In addition to the waiting period, most loans require a minimum down payment of 10% and a minimum FICO score of 680. The home purchase must also be the principal place of residence, not a rental nor a vacation home.

Lastly, most loan applications will ask the dreaded question "Have you ever been foreclosed on?" this stays with you for life, many think that because it will not show up on the credit report after 10 years they can answer "no", well lying on a loan application is a felony that carries a major jail term, so be aware.
1 vote
Jeffrey Masi…, Agent, Scottsdale, AZ
Mon Apr 12, 2010
Dear Tommy:

Sorry to hear about your situation. Arizona is a non deficiency state. What does this mean?

To answer your question specifically regarding the deficiency on your mortgages that will be created with the foreclosure or short sale of your home, many homeowners/borrowers are not aware that Arizona is a "Non-Deficiency" State for short paid mortgages. This means that, unless there are specific issues in your loan agreement, which only your attorney can advise you on, the lender is prohibited by Arizona Statue 33-729 from pursuing a judgment against the borrower if the home has sold for a deficiency, an amount less than the mortgage balance due to a diminished value of the home (or secured property).

Specifically, Lenders are prohibited by Arizona Statute (33-729) from obtaining deficiency judgments in foreclosures where the land size is 2.5 acres or less and where the property was used as either a single one-family or single two-family dwelling. The actual language from the Arizona Statue follows:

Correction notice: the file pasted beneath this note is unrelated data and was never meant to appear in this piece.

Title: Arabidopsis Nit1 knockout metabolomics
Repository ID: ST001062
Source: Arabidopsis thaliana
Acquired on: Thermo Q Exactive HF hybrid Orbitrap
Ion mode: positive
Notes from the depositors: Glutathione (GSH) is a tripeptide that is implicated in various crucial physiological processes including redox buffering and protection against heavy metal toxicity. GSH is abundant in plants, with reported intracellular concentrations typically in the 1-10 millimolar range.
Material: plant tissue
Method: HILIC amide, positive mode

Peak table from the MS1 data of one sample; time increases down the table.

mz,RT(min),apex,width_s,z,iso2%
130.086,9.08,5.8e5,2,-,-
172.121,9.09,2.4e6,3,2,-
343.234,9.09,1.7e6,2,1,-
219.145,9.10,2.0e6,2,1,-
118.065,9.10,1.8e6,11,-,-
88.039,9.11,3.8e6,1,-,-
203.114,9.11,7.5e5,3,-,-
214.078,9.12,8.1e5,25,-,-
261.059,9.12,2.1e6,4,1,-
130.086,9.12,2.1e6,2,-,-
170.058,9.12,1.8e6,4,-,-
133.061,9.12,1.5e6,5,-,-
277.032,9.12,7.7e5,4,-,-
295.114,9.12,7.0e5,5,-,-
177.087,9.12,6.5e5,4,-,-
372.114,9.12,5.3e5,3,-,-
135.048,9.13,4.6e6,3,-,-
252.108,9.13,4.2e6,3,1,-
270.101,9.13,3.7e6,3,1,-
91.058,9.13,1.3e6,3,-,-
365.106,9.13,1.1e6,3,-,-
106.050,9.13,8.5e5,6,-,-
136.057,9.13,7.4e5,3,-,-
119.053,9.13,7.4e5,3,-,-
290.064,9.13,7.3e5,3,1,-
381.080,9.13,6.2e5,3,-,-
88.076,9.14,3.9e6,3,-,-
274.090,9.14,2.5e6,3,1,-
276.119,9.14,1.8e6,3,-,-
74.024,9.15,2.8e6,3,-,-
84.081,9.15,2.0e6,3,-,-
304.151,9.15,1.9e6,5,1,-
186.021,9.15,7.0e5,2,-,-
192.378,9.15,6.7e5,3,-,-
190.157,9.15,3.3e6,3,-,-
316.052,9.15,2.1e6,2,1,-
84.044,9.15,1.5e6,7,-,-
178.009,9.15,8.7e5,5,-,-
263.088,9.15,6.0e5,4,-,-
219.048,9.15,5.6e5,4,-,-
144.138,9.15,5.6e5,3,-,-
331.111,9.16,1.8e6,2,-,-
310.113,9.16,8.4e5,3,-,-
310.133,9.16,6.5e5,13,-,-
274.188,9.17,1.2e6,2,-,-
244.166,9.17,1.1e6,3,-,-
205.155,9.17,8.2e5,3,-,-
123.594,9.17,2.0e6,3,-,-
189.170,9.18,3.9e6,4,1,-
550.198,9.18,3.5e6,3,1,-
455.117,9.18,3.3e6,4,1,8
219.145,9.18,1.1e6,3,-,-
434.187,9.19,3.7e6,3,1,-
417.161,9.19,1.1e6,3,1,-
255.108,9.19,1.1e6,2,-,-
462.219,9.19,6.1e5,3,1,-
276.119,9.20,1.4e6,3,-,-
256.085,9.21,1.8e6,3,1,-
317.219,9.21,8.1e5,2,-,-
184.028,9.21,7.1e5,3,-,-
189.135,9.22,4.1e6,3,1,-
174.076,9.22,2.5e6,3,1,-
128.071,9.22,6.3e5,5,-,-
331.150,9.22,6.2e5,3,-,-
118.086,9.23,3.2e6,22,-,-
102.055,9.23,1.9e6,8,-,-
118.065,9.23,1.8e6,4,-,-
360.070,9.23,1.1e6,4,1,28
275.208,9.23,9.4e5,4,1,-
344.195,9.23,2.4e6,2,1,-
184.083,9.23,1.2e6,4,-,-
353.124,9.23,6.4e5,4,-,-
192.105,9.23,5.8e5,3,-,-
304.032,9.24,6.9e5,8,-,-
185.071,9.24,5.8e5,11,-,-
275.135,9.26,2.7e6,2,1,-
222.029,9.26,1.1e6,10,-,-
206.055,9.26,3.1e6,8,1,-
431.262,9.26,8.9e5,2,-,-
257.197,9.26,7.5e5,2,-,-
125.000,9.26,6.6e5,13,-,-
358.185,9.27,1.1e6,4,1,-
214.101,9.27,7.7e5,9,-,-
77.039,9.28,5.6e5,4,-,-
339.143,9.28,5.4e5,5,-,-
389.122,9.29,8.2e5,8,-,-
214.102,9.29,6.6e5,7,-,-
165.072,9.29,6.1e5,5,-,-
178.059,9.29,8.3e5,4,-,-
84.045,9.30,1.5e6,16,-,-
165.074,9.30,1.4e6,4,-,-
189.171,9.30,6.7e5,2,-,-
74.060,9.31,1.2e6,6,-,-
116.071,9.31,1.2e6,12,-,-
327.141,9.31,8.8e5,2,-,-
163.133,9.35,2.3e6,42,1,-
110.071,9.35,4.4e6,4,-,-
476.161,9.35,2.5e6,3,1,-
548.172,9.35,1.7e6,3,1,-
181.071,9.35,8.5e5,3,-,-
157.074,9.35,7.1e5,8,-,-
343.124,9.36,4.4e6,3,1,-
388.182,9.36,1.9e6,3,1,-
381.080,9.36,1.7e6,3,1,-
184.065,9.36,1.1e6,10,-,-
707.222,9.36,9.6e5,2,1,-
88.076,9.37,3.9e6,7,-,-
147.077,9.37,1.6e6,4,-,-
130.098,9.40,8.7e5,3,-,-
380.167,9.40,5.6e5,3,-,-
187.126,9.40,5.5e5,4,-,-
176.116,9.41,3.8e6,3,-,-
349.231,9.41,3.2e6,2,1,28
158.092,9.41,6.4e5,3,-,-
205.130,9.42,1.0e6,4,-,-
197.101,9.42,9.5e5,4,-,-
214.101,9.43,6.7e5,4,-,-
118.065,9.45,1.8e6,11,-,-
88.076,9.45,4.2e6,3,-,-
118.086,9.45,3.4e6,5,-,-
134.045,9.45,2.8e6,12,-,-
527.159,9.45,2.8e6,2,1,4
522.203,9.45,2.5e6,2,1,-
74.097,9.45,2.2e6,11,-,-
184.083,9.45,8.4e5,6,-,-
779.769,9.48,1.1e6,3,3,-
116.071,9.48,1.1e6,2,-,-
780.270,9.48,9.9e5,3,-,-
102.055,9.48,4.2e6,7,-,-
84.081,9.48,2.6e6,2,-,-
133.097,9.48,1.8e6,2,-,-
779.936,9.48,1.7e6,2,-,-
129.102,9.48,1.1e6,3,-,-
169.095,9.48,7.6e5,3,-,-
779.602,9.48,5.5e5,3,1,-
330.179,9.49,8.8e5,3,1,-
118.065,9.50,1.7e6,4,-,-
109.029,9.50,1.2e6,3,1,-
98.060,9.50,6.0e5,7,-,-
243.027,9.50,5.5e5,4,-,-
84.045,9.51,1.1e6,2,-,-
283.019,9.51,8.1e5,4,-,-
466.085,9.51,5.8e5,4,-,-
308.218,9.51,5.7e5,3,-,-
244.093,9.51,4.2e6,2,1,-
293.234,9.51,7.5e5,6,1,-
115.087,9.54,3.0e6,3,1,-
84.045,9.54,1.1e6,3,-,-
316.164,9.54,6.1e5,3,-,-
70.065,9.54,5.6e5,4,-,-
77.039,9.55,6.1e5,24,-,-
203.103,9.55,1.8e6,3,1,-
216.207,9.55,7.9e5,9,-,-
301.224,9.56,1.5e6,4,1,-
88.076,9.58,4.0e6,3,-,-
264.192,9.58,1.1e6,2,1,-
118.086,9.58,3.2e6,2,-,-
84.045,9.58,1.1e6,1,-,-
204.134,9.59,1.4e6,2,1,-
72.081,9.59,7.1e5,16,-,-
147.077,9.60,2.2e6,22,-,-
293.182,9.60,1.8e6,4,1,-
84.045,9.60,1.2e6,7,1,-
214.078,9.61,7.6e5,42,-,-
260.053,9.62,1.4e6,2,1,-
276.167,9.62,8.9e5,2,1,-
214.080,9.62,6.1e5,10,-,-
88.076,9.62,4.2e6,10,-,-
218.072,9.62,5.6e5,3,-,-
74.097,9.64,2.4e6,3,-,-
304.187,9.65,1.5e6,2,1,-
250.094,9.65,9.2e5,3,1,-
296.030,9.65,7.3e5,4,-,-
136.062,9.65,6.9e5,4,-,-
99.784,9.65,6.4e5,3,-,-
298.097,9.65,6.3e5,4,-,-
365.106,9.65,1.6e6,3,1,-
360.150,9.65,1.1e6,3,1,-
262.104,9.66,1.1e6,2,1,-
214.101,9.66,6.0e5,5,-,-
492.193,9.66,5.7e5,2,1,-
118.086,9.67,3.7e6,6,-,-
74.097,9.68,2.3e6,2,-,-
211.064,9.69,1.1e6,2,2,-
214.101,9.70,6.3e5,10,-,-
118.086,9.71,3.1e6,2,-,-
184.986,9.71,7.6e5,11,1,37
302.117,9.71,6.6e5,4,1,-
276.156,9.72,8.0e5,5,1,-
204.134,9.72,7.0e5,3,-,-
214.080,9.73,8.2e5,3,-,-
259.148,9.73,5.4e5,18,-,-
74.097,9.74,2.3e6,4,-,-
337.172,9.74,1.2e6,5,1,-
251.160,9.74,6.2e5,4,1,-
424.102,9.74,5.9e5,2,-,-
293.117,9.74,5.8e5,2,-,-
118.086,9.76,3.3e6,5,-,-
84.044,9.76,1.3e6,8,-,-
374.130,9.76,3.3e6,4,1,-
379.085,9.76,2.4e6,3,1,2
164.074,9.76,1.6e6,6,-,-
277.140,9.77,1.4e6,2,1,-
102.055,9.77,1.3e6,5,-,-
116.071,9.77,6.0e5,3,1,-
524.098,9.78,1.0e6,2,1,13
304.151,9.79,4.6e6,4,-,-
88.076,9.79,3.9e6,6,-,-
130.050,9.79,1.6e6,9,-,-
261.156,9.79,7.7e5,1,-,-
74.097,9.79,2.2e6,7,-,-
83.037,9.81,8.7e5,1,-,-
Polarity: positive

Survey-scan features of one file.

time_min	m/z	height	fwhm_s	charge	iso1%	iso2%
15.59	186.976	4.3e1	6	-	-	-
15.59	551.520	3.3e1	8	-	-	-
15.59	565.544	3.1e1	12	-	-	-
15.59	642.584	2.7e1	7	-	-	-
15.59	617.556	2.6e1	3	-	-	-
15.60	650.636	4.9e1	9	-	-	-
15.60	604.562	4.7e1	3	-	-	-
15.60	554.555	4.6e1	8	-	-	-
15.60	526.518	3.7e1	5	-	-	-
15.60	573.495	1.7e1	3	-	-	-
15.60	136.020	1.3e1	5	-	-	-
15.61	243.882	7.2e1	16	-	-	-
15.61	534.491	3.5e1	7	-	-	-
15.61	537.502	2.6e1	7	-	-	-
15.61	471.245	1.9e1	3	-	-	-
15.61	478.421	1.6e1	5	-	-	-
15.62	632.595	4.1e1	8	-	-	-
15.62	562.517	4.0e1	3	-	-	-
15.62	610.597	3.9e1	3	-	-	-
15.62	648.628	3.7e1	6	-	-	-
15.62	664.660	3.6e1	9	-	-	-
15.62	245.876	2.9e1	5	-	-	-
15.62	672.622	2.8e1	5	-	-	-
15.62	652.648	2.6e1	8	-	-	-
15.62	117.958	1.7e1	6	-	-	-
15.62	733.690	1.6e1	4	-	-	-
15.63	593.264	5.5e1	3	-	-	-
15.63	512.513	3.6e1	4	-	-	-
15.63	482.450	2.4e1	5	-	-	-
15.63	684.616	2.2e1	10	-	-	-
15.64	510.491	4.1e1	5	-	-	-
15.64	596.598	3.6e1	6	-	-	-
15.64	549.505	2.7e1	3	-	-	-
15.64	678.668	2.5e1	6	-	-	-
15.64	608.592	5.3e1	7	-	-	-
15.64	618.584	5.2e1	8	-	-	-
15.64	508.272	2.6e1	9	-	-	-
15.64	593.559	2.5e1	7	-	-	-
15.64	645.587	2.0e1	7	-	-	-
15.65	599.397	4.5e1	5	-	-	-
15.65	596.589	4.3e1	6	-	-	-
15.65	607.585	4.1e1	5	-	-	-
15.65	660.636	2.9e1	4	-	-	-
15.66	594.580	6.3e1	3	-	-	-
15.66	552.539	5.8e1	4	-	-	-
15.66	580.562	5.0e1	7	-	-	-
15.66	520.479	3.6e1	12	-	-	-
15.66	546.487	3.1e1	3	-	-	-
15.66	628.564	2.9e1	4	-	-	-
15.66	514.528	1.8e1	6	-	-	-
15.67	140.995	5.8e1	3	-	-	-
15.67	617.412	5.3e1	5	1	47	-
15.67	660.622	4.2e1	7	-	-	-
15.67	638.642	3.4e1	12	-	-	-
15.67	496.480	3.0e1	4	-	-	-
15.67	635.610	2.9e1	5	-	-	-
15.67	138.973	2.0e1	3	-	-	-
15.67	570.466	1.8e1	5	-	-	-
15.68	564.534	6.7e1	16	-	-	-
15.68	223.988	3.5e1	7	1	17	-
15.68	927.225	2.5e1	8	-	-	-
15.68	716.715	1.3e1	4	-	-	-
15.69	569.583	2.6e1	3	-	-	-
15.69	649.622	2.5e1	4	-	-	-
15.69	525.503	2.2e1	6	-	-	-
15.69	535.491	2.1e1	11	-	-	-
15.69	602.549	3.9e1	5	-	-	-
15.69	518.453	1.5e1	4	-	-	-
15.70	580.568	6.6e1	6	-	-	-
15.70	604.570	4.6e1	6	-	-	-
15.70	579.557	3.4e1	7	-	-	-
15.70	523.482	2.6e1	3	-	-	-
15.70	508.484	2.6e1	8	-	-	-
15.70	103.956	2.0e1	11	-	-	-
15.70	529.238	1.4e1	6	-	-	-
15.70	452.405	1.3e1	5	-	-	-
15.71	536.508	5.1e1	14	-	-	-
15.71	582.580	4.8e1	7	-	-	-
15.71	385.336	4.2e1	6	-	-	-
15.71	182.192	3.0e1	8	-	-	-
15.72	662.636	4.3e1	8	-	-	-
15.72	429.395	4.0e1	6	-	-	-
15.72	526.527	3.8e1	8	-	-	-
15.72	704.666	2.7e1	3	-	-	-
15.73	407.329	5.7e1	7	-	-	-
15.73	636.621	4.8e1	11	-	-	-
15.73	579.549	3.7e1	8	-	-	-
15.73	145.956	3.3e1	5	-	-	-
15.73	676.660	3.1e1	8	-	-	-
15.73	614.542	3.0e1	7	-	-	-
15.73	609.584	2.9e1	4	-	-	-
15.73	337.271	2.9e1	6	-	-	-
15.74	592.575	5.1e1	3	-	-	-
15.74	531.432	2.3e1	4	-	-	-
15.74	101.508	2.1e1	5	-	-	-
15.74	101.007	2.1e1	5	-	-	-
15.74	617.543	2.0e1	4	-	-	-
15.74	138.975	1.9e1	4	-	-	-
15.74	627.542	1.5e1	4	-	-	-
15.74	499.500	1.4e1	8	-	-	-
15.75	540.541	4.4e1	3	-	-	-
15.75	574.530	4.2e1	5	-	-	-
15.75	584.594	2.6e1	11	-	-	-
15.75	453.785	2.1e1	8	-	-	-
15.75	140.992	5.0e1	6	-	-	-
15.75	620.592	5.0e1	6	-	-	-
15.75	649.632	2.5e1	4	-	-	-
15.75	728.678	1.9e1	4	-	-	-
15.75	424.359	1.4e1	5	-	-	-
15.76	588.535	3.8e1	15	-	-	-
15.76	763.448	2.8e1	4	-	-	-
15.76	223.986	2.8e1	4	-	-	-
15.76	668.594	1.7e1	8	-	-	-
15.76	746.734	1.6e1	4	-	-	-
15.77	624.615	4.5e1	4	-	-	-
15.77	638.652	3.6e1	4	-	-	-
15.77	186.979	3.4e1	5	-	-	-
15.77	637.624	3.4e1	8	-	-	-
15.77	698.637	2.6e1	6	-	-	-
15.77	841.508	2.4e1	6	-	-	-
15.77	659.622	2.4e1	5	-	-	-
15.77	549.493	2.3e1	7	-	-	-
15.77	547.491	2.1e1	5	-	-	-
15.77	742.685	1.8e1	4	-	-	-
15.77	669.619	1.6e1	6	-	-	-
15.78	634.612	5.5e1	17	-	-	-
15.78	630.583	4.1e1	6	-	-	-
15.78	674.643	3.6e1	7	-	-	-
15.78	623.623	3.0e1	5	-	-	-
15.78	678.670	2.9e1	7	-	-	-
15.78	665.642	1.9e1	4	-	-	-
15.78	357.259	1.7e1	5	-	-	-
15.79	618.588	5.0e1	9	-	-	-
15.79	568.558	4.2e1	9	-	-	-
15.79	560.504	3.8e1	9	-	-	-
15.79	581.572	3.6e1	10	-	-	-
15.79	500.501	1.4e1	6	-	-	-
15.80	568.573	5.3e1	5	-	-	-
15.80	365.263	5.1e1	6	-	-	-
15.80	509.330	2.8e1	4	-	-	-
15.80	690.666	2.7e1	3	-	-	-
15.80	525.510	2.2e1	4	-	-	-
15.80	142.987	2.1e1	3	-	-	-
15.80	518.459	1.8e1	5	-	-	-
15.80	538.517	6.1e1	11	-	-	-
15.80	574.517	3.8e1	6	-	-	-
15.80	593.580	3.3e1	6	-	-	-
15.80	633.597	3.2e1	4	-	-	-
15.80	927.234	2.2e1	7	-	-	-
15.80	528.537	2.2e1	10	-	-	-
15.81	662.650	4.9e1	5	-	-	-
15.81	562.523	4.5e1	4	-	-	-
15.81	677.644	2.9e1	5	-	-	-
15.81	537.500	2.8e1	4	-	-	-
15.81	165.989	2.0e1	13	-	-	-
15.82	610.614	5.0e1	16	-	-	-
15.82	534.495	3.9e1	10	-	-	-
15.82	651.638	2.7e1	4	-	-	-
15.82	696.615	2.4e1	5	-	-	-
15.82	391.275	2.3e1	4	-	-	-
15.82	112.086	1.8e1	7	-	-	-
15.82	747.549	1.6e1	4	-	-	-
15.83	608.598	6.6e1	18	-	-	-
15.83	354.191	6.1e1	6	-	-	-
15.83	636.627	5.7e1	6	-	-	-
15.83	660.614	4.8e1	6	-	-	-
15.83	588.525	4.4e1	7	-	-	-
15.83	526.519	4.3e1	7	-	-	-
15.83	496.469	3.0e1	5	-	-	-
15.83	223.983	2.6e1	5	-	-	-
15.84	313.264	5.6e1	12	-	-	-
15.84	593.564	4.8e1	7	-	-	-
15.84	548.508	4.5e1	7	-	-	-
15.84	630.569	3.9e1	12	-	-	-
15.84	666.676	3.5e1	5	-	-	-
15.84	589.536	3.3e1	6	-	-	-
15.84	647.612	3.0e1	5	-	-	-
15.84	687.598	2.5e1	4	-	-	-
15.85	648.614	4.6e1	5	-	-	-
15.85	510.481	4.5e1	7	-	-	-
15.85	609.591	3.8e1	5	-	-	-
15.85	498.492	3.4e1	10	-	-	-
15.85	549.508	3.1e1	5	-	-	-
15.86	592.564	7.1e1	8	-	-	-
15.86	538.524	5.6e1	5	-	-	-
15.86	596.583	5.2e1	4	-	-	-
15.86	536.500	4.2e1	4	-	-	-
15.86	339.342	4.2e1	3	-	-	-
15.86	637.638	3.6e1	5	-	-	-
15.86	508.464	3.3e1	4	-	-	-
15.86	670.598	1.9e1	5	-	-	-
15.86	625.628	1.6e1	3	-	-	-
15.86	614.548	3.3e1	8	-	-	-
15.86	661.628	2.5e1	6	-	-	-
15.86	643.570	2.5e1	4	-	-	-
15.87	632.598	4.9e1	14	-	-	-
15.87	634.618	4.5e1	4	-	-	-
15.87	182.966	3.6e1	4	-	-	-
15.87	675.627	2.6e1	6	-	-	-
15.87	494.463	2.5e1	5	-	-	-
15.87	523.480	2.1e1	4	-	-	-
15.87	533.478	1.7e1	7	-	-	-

Arizona Statute 33-729. Purchase money mortgage; limitation on liability

A. Except as provided in subsection B, if a mortgage is given to secure the payment of the balance of the purchase price, or to secure a loan to pay all or part of the purchase price, of a parcel of real property of two and one-half acres or less which is limited to and utilized for either a single one-family or single two-family dwelling, the lien of judgment in an action to foreclose such mortgage shall not extend to any other property of the judgment debtor, nor may general execution be issued against the judgment debtor to enforce such judgment, and if the proceeds of the mortgaged real property sold under special execution are insufficient to satisfy the judgment, the judgment may not otherwise be satisfied out of other property of the judgment debtor, notwithstanding any agreement to the contrary.

B. The balance due on a mortgage foreclosure judgment after sale of the mortgaged property shall